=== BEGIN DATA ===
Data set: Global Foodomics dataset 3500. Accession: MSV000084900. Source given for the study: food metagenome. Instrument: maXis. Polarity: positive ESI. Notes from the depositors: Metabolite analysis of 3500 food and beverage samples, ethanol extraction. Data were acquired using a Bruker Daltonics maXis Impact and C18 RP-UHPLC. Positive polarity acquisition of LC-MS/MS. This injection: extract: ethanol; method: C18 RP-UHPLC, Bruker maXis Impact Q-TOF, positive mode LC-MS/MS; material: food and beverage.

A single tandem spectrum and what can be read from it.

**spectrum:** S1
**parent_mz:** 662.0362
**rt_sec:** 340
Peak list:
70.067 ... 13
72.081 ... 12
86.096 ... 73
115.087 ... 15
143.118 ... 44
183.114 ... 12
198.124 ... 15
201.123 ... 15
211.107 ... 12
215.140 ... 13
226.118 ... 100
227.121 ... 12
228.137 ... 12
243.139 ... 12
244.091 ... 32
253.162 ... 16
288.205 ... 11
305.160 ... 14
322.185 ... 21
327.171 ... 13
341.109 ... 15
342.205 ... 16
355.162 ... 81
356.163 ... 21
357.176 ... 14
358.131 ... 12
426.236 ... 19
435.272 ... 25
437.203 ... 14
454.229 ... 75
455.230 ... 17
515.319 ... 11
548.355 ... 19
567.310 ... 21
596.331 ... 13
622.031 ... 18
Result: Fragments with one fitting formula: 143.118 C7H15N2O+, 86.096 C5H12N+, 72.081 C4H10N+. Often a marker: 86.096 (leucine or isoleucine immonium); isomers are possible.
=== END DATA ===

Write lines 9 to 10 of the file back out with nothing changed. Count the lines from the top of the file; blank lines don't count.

86.096 ... 73
115.087 ... 15